Sensory neurons at the center of muscle spindle, carries AP to the SC where it synapses with Aα motor neuron which sends AP to the muscle where the spindle is located to contract (and prevent further stretching)
Aγ motor neurons around spindle regulates the spindle sensitivity by shortening the spindle itself and matching the tension with the muscle.
Golgi tendon Reflex:
Prevents contracting muscle from causing damage to the tendon
Acts as a sensory receptor, which is located within the tendon close to the junction between the muscle and the tendon
As the muscle
shortens, the tendon stretches
If the stretch is severe enough, the golgi tendon reflex send AP to the spinal cord where is connects to the brain and to an inhibitory interneuron.
This then synapses with Aα motor neuron, inhibiting its function, causing a relaxation of the contracted muscle = reducing tension on tendon.
Withdrawal or flexor Reflex:
Remove apex or area from noxious stimulus
triggers a sensory neuron which sends an AP to the SC.
There it stimulates stimulatory interneurons which synapse onto Aα which causes muscle contractions to move limb or body part away from stimulus.
Reciprocal innervations: In many cases, collateral axons (of the sensory neurons) synapse with inhibitory interneurons in the SC, which innervate extensor muscles of that limb.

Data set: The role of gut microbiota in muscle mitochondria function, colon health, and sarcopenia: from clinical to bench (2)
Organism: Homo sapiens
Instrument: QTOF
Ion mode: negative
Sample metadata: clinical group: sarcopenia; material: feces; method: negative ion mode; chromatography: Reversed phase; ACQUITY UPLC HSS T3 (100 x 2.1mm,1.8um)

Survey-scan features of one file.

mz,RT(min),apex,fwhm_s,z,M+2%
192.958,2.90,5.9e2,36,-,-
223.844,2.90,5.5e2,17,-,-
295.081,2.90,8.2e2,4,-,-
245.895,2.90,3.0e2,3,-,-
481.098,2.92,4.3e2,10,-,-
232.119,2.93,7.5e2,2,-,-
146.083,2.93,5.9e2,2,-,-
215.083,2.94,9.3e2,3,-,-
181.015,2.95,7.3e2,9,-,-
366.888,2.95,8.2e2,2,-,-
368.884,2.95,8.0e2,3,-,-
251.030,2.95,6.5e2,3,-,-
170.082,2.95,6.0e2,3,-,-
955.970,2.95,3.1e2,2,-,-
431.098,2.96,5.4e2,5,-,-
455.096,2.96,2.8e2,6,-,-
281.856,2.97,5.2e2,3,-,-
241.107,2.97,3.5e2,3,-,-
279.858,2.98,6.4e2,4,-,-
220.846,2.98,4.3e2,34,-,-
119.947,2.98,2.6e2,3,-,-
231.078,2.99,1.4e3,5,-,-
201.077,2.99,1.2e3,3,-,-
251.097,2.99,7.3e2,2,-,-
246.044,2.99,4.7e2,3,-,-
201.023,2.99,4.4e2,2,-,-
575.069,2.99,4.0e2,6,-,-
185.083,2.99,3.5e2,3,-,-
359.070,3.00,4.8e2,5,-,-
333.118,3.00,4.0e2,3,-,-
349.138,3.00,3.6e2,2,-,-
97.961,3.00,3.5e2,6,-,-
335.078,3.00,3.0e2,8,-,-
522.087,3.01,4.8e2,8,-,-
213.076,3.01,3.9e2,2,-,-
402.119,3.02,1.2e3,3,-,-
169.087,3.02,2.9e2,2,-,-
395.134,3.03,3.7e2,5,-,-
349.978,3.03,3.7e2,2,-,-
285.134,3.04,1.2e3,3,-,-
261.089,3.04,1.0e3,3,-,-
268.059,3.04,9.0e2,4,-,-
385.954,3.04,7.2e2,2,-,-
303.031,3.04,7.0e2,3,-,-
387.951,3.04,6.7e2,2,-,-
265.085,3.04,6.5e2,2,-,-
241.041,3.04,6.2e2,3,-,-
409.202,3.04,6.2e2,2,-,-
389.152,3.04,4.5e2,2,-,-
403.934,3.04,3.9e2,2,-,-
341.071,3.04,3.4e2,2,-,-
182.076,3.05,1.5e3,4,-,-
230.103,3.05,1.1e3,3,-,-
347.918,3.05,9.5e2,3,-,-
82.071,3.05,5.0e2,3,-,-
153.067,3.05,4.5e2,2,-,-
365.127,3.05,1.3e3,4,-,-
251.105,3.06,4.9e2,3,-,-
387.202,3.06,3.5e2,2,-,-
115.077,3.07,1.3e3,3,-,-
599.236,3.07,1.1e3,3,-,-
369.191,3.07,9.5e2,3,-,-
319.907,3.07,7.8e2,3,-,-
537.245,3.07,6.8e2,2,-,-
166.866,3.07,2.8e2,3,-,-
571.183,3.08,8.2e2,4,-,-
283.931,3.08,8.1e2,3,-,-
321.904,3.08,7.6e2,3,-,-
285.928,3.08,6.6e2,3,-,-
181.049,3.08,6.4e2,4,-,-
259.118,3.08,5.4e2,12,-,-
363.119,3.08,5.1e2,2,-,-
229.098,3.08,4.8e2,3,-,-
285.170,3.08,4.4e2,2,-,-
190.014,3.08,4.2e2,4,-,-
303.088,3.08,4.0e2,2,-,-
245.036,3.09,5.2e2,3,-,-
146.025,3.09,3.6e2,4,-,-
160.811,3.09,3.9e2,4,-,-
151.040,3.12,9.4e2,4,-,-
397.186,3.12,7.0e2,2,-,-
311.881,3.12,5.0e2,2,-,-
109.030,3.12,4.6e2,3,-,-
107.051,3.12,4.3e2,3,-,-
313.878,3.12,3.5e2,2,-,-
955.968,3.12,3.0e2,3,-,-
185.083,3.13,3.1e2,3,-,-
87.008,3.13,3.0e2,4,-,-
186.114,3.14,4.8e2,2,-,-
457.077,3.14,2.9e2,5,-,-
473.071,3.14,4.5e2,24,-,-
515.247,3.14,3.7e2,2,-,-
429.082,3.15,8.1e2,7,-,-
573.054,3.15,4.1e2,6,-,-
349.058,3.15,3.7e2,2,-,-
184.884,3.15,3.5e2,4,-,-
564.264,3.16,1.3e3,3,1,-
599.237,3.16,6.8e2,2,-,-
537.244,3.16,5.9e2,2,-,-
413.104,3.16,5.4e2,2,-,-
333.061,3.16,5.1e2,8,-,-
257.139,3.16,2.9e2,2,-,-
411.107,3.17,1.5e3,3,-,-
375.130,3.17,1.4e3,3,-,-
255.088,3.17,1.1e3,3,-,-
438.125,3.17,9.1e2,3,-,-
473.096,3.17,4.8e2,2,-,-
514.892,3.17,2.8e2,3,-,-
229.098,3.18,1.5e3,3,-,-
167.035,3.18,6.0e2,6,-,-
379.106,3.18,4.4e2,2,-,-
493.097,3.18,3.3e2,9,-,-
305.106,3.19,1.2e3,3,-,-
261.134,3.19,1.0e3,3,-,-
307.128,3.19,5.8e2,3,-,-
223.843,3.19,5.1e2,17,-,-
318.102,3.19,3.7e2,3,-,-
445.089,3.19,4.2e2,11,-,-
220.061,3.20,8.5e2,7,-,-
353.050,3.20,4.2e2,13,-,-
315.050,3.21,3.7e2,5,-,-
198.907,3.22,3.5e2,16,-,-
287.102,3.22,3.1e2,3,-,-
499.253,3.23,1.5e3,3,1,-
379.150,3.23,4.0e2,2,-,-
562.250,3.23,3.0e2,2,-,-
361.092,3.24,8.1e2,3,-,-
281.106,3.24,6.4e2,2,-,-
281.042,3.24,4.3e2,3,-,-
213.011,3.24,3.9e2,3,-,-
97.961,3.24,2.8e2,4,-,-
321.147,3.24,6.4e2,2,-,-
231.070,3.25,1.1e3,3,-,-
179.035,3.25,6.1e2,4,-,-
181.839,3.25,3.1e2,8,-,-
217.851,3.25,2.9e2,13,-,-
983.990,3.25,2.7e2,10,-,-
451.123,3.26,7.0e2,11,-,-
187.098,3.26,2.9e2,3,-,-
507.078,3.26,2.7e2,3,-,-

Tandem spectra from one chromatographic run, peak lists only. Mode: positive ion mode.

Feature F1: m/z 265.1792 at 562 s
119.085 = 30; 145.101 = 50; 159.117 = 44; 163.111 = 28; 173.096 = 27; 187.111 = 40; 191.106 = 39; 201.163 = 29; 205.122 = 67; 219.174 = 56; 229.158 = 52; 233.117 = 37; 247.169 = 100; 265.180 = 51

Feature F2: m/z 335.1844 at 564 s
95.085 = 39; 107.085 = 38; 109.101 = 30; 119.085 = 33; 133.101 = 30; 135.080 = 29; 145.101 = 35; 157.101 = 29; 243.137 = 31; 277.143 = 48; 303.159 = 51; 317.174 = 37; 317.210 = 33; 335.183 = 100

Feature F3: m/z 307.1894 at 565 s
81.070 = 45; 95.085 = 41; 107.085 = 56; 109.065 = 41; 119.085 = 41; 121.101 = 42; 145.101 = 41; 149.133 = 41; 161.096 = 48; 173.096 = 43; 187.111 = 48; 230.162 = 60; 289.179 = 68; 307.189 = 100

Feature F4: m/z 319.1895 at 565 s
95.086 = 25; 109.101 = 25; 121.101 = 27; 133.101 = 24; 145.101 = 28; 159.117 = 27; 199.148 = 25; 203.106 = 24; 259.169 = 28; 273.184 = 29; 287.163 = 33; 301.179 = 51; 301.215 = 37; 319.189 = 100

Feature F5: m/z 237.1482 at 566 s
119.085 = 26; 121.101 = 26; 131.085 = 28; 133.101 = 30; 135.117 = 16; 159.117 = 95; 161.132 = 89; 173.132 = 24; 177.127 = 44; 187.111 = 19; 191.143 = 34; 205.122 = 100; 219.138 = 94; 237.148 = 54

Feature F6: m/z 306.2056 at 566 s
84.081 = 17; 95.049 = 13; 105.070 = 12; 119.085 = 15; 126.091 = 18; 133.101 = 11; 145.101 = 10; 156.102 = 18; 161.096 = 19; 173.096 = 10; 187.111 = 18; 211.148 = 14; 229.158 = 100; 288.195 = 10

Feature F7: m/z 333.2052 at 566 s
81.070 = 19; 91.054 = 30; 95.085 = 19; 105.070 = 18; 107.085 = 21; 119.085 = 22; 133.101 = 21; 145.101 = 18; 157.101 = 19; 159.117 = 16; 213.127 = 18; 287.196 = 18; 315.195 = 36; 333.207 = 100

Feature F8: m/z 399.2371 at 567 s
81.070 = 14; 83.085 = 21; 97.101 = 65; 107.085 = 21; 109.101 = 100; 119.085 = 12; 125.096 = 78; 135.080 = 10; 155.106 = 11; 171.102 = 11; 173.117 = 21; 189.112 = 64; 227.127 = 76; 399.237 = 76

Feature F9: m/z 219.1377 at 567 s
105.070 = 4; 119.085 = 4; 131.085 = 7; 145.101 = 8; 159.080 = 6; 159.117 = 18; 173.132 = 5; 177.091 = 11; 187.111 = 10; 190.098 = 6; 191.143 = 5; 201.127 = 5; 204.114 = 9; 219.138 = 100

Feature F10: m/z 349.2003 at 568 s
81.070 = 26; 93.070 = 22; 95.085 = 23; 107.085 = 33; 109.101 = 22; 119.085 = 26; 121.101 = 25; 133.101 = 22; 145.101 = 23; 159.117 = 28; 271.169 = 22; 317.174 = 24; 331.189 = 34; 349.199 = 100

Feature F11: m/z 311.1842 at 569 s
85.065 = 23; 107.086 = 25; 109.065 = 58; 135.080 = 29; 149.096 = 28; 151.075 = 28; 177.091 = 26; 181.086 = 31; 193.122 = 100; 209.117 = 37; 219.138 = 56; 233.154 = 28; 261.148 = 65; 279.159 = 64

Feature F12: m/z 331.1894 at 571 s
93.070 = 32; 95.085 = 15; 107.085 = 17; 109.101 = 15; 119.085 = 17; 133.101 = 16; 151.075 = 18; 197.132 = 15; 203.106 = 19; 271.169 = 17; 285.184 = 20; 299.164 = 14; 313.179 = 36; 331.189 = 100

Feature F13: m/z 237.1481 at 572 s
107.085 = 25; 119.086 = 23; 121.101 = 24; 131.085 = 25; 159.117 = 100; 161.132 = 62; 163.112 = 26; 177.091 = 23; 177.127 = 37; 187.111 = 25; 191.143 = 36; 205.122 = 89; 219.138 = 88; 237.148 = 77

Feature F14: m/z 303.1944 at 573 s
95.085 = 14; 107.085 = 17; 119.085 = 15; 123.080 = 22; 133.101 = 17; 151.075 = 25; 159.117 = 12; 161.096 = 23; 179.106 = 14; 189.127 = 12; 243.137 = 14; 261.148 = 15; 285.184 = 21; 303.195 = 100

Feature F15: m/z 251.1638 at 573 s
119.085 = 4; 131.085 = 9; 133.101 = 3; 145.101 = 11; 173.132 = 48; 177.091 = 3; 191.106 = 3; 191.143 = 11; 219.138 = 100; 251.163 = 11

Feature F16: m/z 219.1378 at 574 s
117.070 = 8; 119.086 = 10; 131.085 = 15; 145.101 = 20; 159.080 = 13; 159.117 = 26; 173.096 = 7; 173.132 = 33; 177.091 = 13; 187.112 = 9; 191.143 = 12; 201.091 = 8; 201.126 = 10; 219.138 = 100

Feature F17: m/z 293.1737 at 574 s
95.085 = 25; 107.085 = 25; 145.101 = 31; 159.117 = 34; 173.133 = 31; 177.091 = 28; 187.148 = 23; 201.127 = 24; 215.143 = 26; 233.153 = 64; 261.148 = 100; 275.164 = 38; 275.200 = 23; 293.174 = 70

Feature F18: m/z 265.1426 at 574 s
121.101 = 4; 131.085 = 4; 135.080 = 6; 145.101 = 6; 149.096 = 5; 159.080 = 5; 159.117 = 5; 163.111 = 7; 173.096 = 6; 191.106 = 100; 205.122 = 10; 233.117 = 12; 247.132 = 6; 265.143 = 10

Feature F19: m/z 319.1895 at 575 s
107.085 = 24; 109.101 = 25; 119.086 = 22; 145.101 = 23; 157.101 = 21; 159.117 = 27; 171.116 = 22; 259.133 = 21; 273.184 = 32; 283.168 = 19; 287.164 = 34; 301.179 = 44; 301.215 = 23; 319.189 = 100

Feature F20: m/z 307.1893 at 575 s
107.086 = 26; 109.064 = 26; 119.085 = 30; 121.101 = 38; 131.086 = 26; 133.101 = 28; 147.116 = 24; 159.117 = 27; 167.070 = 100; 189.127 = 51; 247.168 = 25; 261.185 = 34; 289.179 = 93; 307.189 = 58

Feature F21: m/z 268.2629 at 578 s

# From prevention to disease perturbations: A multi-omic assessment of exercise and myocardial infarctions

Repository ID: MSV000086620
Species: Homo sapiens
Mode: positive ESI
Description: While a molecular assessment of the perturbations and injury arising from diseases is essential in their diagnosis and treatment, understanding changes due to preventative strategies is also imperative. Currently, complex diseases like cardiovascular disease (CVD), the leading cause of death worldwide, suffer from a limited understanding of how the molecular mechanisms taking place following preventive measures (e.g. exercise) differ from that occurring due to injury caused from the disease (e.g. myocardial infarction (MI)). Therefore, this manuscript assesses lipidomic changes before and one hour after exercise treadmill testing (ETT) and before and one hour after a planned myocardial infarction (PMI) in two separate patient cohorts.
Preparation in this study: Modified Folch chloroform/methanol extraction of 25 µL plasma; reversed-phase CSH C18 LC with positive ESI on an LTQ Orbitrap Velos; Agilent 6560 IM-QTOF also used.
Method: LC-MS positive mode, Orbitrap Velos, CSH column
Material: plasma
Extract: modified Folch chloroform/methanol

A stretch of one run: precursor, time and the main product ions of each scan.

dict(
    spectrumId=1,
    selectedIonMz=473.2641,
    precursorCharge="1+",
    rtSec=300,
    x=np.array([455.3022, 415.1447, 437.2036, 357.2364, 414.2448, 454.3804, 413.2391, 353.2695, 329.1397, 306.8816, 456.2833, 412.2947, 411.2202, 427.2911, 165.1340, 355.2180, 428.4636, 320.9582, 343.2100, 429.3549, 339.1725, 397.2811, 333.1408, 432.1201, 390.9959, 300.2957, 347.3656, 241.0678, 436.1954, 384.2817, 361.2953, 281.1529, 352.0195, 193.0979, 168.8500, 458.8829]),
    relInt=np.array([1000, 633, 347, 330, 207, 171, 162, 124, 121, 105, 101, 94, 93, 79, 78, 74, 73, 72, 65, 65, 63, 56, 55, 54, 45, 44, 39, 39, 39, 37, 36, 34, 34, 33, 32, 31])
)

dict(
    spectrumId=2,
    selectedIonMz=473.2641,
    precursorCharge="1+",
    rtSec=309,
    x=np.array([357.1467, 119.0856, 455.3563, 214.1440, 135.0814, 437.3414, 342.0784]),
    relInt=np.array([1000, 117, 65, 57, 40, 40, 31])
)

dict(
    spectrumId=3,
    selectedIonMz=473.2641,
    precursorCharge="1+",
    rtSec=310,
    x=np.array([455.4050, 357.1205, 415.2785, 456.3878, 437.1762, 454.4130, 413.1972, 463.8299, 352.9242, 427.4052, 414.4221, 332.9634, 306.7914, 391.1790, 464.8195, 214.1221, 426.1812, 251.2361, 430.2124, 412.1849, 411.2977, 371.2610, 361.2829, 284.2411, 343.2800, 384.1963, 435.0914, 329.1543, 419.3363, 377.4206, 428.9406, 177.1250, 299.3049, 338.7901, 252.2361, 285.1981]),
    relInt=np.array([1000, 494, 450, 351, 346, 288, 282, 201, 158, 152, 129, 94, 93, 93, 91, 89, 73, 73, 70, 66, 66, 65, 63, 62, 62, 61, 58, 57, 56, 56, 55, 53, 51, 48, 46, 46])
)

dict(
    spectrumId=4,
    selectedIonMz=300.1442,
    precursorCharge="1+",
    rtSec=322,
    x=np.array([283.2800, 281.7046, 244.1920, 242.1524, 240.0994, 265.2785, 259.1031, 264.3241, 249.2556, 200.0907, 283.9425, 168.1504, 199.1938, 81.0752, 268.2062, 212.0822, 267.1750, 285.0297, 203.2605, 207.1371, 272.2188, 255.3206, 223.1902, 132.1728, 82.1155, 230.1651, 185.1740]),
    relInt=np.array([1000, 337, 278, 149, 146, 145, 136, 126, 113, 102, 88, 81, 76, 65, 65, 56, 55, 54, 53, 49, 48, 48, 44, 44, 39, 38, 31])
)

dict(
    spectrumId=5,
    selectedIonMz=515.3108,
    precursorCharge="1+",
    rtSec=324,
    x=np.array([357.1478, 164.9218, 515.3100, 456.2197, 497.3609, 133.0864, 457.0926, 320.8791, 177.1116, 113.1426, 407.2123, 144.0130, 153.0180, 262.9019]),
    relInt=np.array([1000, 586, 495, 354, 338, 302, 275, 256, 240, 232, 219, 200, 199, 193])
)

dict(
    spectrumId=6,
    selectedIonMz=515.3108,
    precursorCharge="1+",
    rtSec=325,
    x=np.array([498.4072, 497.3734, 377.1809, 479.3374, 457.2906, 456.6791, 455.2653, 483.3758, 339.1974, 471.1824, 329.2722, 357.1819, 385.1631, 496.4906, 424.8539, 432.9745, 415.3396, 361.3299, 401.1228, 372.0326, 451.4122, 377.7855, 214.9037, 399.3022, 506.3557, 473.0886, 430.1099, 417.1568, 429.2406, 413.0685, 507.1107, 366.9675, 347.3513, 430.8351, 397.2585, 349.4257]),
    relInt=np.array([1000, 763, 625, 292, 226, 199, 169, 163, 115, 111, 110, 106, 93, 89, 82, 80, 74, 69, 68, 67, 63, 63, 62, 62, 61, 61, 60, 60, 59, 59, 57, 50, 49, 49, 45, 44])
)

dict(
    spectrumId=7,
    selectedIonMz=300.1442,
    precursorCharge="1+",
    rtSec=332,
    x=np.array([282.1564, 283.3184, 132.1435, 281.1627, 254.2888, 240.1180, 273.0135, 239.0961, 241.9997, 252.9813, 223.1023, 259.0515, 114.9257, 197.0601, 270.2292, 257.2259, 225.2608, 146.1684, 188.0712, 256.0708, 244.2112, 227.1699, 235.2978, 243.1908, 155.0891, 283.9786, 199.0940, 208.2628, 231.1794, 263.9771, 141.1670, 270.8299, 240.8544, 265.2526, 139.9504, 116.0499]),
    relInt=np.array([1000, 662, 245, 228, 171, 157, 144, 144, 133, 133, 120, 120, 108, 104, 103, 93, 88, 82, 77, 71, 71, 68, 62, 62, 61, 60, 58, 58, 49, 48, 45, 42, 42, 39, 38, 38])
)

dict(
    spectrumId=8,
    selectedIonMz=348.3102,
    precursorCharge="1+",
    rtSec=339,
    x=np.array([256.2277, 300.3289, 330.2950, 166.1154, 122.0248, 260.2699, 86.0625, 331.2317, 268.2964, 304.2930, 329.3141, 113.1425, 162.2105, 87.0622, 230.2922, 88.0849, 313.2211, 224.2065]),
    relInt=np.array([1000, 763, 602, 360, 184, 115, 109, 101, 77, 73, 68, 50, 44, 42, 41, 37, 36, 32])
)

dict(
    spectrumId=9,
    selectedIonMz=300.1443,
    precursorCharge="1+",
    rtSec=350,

There is also the crossed extensor reflex, which allows a collateral axon to stimulate muscles of the unaffected limb to help reduce load of keep balance.
Pressure & Locomotion:
Separated into 2 large categories
○ Group of upper ○ Group
motor neurons of upper
○ Originate in cerebral motor
cortex & pass through neurons
Medulla, to synapse
on lower motor
○ Tract1 synapses in SC
○ Tract2 synapses in
brainstem, & goes to
muscle of the head
Differentiation between upper & lower motor neuron disease
• CNS damage • Damage to the Axon
• SC damage shows weakness caudal • There may also be loss of sensory capacity
to damaged area.
3. Special Senses
Sense of Hearing
Sound (in the form of sound waves) reach the external ear
First the Pinna funnels them into the Ear canal
At the end of the ear canal, the sound waves impact the tympanic membrane (eardrum)
The tympanic membrane is connected to the middle ear auditory ossicles
The vibrations, of sound waves, on the tympanic membrane travels to the auditory ossicles where they are amplified and sent to the oval window (opening to the inner ear)